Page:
Sermon for Pentecost 7C
Peace In The Making
This past week as a nation, we marked the anniversary of the signing of the Declaration of Independence and the 150th anniversary of the Battle of Gettysburg. The first event defined a new nation and called the war for independence a struggle for liberty and equality. The second event, marked a turning point in a bloody civil war to keep that same nation united. In honoring the place where so many Americans had been broken or killed, president Abraham Lincoln linked those two struggles along an arc of a common cause. Our nation, Lincoln said, is one “conceived in liberty and dedicated to the proposition that all … are created equal.” The bloodbath of the Civil War was a test of whether a nation “so conceived can long endure.” Yet on that battlefield, Lincoln called on the people who were still living to resolve to bring about what was yet unfinished. I suppose he meant to win the war. Yet, what the Declaration of Independence and the Gettysburg Address imagined, dreamed and hoped, however, was a peaceable kingdom beyond the end of the conflict, a way for people to live together in liberty, equality and peace.
The peace is so much more than an absence of open hostility. Peace seeks a resolution to the conflicts that divide us in the first place, an end of hatred and hostility that keep people divided and protect the privileges one group at the expense of others. Peace requires confession and forgiveness and makes a way for reconciliation that gives all people an equal place at the table. That remains our struggle, and one that God has uniquely gifted and called us to as God’s baptized people, because we know that peace comes to this world as God’s gift and as God’s blessing. It is God’s hope and dream for this planet and its people.
The Gospel of Peace
Peace, then, is no small, throwaway greeting. It is God’s blessing and grace for us where God creates an environment where all of God’s people can live together in God’s love and enjoy God’s blessings without fear, without competition, and without rivalry. To greet each other with the peace of God signals a deep connection to the people around us. It is the recognition of Christ in another person. In giving and receiving God’s peace, the forgiveness we have received from Christ Jesus works its way out into our community, bringing healing and wholeness.
When gather as one family around Christ’s table, we eat and drink together in the peace that Christ has won through the sacrifice of his body and blood for us. At this table, we celebrate the coming of God’s kingdom. This meal is foretaste of God’s promise of a world united and at peace in Christ – a world where the lamb and wolf lay down together, in peace.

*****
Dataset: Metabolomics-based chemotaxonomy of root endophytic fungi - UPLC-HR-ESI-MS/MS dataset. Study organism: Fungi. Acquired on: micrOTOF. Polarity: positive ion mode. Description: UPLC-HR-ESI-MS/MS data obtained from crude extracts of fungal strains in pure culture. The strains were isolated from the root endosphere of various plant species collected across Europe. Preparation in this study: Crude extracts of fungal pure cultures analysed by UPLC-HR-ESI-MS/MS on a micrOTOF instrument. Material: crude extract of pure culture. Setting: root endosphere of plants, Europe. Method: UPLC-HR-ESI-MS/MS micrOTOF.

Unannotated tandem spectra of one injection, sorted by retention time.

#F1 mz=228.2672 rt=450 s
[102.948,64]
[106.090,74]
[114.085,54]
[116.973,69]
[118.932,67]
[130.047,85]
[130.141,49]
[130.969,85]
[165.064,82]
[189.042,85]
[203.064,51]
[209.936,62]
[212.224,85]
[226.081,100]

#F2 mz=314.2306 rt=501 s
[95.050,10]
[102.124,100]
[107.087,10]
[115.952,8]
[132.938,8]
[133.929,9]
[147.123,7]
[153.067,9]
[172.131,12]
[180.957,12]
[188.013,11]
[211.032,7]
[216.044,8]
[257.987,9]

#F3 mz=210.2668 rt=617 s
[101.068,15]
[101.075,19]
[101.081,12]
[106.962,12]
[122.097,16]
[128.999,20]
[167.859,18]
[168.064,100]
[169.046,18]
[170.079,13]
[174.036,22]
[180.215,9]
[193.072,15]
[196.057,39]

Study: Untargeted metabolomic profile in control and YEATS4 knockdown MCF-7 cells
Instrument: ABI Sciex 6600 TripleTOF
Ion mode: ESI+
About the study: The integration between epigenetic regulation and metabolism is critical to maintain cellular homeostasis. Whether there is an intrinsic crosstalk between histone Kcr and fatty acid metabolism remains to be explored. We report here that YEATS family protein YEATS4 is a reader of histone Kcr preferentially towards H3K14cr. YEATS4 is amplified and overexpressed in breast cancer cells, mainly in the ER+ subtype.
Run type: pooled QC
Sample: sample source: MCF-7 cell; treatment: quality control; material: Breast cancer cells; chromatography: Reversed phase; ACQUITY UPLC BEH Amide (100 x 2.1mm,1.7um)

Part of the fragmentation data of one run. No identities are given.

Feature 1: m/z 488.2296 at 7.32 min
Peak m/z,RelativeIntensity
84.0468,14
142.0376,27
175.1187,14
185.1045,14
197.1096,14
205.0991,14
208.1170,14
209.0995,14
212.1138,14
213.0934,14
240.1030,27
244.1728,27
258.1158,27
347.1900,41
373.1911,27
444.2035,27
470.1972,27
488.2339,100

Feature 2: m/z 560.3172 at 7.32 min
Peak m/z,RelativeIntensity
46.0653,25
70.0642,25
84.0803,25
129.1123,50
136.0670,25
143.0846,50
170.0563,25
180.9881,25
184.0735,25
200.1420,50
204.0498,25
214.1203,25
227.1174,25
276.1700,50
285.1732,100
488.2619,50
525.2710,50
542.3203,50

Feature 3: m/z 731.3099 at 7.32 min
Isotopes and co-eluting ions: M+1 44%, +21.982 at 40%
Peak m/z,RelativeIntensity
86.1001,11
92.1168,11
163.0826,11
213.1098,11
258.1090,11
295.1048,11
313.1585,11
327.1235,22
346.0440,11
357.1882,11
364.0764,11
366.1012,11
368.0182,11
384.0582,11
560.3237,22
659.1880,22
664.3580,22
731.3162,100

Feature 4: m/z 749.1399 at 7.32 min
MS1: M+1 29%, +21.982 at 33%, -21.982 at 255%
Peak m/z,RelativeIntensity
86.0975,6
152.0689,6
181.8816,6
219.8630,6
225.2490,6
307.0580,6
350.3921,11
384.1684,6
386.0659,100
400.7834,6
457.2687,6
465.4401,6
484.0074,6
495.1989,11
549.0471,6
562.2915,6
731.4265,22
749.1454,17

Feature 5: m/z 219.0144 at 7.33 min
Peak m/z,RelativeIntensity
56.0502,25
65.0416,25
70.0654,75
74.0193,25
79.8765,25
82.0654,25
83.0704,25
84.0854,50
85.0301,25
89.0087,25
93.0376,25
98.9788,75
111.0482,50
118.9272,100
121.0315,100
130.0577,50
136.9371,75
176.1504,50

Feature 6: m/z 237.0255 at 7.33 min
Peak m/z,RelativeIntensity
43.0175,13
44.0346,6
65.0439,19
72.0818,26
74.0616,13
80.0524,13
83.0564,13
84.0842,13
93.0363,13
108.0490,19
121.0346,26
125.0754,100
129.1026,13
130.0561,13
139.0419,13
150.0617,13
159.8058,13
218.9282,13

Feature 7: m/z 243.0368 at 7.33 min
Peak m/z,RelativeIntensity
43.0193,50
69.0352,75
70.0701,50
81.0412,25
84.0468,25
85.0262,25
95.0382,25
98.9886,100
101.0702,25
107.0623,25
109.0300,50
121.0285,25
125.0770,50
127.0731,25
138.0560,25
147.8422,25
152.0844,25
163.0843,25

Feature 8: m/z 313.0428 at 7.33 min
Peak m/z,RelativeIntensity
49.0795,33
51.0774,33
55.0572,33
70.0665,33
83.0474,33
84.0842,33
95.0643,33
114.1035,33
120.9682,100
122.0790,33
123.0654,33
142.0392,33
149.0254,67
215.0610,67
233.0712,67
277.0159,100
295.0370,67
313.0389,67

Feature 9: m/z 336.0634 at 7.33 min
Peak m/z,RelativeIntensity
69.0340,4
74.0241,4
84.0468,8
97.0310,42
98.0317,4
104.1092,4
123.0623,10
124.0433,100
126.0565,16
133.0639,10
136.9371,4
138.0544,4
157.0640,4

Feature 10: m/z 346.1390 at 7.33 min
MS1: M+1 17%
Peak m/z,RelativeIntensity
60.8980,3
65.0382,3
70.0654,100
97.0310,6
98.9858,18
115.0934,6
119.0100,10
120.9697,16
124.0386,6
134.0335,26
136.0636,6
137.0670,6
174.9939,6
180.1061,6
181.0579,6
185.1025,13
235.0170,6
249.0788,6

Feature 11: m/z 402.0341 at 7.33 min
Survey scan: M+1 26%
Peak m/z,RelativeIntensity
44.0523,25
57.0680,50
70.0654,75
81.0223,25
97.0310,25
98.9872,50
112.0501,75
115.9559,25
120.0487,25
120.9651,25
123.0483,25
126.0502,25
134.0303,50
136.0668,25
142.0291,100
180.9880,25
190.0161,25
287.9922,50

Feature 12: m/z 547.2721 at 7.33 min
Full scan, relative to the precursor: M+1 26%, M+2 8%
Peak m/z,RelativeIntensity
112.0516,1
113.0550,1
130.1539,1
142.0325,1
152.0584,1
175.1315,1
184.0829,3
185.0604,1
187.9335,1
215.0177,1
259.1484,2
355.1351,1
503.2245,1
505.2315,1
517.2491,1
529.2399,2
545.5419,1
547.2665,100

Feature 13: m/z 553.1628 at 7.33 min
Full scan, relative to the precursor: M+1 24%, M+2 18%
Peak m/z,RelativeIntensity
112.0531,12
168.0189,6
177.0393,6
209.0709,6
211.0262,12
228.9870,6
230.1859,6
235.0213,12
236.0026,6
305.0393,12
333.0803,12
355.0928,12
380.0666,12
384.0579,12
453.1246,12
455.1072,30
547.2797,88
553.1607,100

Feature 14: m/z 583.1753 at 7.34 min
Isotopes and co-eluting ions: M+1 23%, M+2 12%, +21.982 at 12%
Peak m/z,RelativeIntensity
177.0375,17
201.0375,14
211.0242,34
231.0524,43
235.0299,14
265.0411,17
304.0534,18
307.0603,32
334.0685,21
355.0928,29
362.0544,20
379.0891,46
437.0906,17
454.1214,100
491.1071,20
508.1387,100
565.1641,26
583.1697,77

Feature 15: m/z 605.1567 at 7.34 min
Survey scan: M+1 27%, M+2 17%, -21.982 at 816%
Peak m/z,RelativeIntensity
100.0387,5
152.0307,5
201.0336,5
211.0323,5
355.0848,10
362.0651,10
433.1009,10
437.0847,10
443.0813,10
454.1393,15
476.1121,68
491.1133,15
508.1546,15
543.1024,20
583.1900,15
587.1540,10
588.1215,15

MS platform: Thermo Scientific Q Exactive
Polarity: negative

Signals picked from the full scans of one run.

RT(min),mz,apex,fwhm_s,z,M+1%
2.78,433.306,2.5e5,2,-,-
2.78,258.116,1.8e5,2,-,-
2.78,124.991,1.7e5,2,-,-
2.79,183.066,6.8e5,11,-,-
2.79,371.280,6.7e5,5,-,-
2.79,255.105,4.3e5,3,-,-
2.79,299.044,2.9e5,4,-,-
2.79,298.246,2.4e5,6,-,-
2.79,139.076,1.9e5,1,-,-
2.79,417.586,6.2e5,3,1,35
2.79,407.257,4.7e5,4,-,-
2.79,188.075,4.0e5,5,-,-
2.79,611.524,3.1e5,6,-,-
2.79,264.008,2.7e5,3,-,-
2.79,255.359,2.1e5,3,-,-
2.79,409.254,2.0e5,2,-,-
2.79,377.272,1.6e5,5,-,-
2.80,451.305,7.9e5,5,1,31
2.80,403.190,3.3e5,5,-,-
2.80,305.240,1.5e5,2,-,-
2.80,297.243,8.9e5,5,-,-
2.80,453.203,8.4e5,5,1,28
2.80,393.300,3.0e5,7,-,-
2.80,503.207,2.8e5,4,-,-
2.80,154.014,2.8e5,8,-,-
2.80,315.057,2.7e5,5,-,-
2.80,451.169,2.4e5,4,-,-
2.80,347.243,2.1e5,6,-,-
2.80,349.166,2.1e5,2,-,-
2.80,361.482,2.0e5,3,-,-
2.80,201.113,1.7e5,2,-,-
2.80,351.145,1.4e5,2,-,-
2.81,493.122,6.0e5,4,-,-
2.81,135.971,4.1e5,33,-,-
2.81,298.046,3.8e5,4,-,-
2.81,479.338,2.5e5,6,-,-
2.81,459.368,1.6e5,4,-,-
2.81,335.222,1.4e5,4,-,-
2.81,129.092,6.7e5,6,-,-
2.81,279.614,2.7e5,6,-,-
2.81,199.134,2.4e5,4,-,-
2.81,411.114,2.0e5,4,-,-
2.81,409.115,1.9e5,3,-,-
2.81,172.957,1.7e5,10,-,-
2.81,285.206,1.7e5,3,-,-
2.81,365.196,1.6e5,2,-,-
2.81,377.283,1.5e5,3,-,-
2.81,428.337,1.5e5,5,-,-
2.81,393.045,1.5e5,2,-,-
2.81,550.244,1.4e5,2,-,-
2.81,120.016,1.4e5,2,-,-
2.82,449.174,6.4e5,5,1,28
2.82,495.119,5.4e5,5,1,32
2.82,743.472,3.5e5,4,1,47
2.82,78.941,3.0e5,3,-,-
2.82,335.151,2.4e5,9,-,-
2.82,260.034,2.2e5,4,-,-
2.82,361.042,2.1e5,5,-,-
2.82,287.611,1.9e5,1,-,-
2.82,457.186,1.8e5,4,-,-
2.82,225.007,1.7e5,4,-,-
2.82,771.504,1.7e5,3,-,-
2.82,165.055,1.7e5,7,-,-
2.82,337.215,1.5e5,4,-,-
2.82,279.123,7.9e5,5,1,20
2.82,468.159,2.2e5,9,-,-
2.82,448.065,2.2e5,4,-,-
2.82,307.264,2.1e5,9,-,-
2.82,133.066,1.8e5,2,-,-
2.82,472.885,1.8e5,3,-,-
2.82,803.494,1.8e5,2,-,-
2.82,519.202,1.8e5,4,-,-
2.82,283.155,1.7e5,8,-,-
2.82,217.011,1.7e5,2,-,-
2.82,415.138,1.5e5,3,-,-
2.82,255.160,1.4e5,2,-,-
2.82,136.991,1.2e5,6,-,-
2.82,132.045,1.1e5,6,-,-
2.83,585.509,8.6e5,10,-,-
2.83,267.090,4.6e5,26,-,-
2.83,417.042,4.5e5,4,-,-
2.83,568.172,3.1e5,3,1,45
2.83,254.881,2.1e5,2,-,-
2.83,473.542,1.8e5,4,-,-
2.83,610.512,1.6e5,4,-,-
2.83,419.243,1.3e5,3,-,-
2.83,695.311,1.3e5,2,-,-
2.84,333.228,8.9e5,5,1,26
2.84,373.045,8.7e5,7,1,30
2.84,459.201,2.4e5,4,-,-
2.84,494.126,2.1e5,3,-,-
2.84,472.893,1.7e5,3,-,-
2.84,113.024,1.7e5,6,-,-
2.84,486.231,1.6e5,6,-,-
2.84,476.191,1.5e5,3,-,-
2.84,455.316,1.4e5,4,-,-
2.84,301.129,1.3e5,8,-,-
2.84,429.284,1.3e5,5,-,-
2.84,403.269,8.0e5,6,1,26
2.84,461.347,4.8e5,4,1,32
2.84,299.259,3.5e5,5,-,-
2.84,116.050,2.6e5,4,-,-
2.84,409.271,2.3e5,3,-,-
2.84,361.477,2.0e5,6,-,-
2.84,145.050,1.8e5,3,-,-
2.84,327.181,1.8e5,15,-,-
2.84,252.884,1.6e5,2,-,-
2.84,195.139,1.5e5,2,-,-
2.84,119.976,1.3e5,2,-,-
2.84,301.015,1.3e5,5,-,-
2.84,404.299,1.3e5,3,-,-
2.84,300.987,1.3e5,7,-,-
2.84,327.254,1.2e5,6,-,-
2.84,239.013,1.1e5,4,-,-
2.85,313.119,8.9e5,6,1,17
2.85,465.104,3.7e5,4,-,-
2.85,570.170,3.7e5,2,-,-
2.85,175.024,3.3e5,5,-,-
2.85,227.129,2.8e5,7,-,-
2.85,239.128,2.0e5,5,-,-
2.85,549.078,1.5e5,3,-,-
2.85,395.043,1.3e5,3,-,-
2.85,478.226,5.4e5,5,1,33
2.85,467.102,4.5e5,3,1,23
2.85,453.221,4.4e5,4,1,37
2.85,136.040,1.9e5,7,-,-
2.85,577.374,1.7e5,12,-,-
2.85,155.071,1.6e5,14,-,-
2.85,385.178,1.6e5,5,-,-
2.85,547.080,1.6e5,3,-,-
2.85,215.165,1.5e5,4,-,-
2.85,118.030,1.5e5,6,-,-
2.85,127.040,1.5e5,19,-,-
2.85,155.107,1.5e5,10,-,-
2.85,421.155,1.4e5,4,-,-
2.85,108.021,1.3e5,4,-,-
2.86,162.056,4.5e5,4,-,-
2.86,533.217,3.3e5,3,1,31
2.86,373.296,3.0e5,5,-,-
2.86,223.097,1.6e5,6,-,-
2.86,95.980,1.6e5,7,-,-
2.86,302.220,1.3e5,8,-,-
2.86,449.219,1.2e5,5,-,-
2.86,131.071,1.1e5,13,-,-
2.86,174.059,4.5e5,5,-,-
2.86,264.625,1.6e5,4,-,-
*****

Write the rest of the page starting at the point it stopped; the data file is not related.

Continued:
Emissaries of God’s Peaceable Kingdom
As Jesus made his way to Jerusalem (the city of peace), he walked as the lamb of God in a world of wolves. Along the way, he sent out 70 disciples to announce the coming of God’s kingdom, God’s peace, before he arrived. Jesus sent them out like sheep among wolves. When Jesus arrived in their village, God’s peace came to them in its fullness, but until that time, wherever they were received, the disciples healed the sick in Jesus name, and ate and drank with the people of the village in peace, unity and in anticipation of the redemption and restoration of all things in the Christ. Through their ministry, the power of Satan, the power that keeps the world divided, was broken. Lives were healed, relationships made whole.
That’s a good way to look at this week ahead. Jesus is sending us out to announce God’s peace. By speaking that blessing and by doing it too, we bring good news to the places God sends us this week. That’s evangelism. We think of evangelism as inviting people to church, growing this church, getting people to come to church. But it is really bringing the good news of peace into people’s lives by introducing them to Jesus through the things we say and do. We have a blessing to speak – peace. We have a blessing to put into practice – healing, friendship, fellowship. We have good news to share in what we say and what we do.
A recent Barna Poll asked Christians if they felt they were called by God to do the job they were doing. Most did not. It is difficult to sense to God’s call to do the work many of us do. But maybe that’s the wrong way to look at the work we do, the way we make a living. What if we think of work as the place we’re sent by Jesus and in Jesus’ name to announce and enact the coming of God’s kingdom, God’s peace? I think then we can start to see our true calling, our true vocation flows out of our baptism, we are called, gathered and sent as peace-filled emissaries of God’s kingdom.
Wherever we are, whatever we do, our true calling, our real job is to bring God’s peace, to love and serve and heal, following Jesus’ example, to strive for peace and justice in all the world. In many cases, that means being sent out as sacrificial lambs in the middle of ravenous wolves, into a world still in the grips of Civil War. But then we must remember that is not the slaughter of conflict and war that brings real and lasting peace; but the nonviolent, loving, peace offering of Jesus’ own body and blood on the cross that has broken the power of sin, death and devil and given us life now and forever. Receive God’s peace. Live God’s peace. Share God’s peace. … in Jesus’ name. Amen.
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